Driving back to the gate lodge from a visit to Sancta Maria, the nursing home where my cousin Charlie’s wife Nodlaig has been living for the past three or so years, I spotted a sign for Castlejordan and made a spontaneous detour in that direction. Several generations of my family are buried in a small cemetery there, and I decide to try to visit the burial site. I had found the cemetery a few summers ago and, although I wasn’t sure I could locate it again, when I got to Castlejordan I found I remembered quite well where it was. The cemetery is in an old churchyard, which is only accessible via the entry to a tractor parts distributor. This has happened because the church has not been active for decades and businesses and residences built up around it. I pulled in, parked the car as best I could in the haphazard driveway, and unlatched the gate into the churchyard. The church itself has been demolished, but the church tower has been left; it sits in the middle of the cemetery, more a vulnerable and scarred leftover that seems torn from its roots rather than a stalwart guardian of the sparsely-dotted gravestones.
The family gravesite is set at the back of the cemetery, in front of a line of trees. It is on a slight rise in the ground, and is surrounded by a low iron railing. There is only one large stone, full now with the names of twelve relatives. My great grandmother Mary Ann Haughton is buried here. Evidently stubborn and individual to the very end, she refused to be interred with her husband, who is buried in another family grave on a hillside miles away. The gravestone ends with the name of Robert Tyrrell, known as Bobby, who died in 1993. The top names are nearly obliterated with age; soon enough Bobby’s name will be the last one visible as his predecessors are washed away, one generation at a time. Since he died without children, there will be no more names to add when his name, too, fades.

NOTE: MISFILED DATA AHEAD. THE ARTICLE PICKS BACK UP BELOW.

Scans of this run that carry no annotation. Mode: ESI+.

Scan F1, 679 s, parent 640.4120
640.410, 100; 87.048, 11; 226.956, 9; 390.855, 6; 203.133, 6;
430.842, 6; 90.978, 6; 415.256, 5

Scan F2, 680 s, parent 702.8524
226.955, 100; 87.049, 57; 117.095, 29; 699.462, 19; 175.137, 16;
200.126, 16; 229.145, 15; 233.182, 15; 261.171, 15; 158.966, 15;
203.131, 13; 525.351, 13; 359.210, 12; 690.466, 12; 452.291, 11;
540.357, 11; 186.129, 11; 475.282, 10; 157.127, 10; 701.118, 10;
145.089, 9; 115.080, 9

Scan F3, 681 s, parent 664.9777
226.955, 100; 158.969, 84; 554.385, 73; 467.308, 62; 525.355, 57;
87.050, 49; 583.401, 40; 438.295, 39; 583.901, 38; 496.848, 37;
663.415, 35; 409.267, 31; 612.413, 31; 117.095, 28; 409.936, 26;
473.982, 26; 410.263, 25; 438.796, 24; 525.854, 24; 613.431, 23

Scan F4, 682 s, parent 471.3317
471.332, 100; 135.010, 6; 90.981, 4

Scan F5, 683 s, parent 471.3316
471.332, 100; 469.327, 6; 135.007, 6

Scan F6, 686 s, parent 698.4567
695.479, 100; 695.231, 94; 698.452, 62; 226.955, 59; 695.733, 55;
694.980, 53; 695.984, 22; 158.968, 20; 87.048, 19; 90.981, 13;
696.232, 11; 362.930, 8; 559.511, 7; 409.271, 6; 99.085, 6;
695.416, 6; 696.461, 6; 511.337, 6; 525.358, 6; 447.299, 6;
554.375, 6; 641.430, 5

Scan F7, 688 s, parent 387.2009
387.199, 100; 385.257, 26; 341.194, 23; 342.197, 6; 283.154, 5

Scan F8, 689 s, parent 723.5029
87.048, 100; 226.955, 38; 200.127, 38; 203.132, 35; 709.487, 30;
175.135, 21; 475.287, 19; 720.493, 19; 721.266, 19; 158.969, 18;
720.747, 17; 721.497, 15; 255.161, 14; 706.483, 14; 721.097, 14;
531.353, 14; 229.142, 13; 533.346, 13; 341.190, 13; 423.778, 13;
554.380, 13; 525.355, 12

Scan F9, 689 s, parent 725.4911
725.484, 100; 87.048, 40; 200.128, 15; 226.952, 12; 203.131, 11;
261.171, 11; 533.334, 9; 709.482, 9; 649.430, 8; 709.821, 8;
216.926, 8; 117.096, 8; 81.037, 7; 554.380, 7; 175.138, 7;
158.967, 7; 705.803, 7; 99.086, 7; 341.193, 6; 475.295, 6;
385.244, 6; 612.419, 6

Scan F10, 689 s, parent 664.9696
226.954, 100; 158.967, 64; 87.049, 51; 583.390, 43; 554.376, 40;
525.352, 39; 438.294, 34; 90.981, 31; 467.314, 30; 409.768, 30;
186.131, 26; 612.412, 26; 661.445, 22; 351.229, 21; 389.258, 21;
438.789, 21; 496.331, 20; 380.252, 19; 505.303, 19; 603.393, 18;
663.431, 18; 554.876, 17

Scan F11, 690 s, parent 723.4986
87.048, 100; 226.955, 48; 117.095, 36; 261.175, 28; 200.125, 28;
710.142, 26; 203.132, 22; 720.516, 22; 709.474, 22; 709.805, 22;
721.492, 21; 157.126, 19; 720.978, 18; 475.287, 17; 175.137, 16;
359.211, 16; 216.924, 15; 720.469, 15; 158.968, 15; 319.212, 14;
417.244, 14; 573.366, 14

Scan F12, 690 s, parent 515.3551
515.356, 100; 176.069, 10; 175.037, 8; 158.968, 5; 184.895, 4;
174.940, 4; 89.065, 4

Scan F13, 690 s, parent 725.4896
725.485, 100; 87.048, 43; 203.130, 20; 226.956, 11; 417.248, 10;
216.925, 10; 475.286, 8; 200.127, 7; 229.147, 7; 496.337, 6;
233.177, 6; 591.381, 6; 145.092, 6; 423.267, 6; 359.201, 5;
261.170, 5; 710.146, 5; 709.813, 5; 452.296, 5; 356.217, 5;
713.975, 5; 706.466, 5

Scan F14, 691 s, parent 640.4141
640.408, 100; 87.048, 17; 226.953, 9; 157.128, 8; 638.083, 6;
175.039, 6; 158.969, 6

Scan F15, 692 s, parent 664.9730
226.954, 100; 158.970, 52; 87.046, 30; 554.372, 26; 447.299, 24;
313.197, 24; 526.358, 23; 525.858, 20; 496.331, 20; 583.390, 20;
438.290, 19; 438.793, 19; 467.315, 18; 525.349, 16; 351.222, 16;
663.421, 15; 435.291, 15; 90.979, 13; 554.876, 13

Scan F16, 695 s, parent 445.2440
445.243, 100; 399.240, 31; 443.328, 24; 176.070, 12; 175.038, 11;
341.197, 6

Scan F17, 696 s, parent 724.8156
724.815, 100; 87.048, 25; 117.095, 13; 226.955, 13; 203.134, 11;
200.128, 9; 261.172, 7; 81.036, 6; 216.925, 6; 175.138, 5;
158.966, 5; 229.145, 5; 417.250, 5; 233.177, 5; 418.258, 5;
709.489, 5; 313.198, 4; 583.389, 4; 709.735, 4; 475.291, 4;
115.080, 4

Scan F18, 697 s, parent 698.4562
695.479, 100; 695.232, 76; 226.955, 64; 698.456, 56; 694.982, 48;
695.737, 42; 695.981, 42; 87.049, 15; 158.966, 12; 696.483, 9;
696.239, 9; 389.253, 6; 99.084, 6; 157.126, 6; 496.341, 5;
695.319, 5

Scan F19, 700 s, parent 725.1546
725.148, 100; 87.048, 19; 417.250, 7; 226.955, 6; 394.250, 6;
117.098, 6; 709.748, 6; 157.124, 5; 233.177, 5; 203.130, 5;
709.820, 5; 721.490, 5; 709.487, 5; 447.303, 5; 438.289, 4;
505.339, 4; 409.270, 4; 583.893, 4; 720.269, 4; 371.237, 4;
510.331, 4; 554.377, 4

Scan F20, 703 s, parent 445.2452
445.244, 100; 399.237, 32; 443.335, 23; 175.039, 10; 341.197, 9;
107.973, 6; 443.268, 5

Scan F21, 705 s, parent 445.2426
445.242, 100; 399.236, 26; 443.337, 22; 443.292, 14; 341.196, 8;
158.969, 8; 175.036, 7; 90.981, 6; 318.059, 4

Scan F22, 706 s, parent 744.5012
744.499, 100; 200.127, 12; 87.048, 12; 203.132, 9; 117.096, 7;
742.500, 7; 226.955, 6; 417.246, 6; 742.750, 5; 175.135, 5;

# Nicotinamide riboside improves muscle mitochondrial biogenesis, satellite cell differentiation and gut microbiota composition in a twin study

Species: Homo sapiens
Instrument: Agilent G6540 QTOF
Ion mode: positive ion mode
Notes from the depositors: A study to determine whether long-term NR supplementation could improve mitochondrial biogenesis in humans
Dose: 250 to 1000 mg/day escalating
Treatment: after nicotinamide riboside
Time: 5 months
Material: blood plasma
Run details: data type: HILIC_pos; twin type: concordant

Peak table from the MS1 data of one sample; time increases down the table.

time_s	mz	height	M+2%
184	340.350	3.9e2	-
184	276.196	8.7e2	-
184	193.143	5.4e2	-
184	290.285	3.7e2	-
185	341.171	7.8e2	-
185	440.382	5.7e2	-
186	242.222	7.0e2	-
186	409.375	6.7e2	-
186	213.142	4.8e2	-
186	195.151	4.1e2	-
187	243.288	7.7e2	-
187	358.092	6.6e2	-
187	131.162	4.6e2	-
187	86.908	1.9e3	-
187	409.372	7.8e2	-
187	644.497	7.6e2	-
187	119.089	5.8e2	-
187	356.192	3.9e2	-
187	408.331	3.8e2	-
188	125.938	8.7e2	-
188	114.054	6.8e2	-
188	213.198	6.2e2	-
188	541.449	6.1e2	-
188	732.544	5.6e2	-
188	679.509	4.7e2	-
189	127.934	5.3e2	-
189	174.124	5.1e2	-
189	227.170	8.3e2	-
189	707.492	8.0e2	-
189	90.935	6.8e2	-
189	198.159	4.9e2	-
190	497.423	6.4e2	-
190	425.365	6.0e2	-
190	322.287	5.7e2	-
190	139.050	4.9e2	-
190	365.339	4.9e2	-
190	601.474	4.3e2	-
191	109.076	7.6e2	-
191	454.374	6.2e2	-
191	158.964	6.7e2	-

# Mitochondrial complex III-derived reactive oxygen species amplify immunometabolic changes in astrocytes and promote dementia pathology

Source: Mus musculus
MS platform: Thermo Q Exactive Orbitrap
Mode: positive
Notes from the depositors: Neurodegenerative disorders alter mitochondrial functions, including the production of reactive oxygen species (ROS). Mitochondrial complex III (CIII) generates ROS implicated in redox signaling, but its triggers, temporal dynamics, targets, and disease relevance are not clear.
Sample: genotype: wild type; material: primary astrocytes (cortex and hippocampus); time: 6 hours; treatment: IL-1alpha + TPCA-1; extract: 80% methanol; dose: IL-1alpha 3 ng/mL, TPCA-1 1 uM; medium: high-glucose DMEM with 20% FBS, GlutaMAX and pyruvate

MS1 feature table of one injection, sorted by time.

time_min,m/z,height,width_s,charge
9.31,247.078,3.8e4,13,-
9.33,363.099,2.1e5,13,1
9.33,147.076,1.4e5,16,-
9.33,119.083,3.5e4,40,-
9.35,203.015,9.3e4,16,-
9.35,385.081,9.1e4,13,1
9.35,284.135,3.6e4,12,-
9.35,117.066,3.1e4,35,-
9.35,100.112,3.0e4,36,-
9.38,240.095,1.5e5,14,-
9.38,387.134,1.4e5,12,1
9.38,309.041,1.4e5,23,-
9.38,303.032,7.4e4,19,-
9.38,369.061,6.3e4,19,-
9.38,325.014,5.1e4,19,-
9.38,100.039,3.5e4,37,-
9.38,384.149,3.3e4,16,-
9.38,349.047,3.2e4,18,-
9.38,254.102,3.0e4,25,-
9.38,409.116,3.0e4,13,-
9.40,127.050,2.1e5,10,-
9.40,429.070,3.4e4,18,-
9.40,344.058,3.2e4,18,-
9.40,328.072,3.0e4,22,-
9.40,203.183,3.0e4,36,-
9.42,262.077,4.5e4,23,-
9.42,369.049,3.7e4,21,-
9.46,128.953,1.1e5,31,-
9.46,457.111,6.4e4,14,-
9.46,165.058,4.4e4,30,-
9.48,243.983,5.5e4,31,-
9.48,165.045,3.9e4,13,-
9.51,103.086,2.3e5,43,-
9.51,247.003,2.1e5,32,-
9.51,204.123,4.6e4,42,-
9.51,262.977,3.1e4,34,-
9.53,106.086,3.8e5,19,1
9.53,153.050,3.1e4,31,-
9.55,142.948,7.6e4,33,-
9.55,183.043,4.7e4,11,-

A few days later, as I sat with Esther, Norman and Trina around what is de facto the family table on the patio outside the teashop at Ballindoolin, Norman casually said, I see you made a visit to your ancestors.
How on earth did you know?
Well, I was driving along the road and I saw you turn into the driveway. I figured you weren’t buying tractor parts so the only other reason to turn in there would be to visit the cemetery.
Such is rural life: You can’t get away with anything.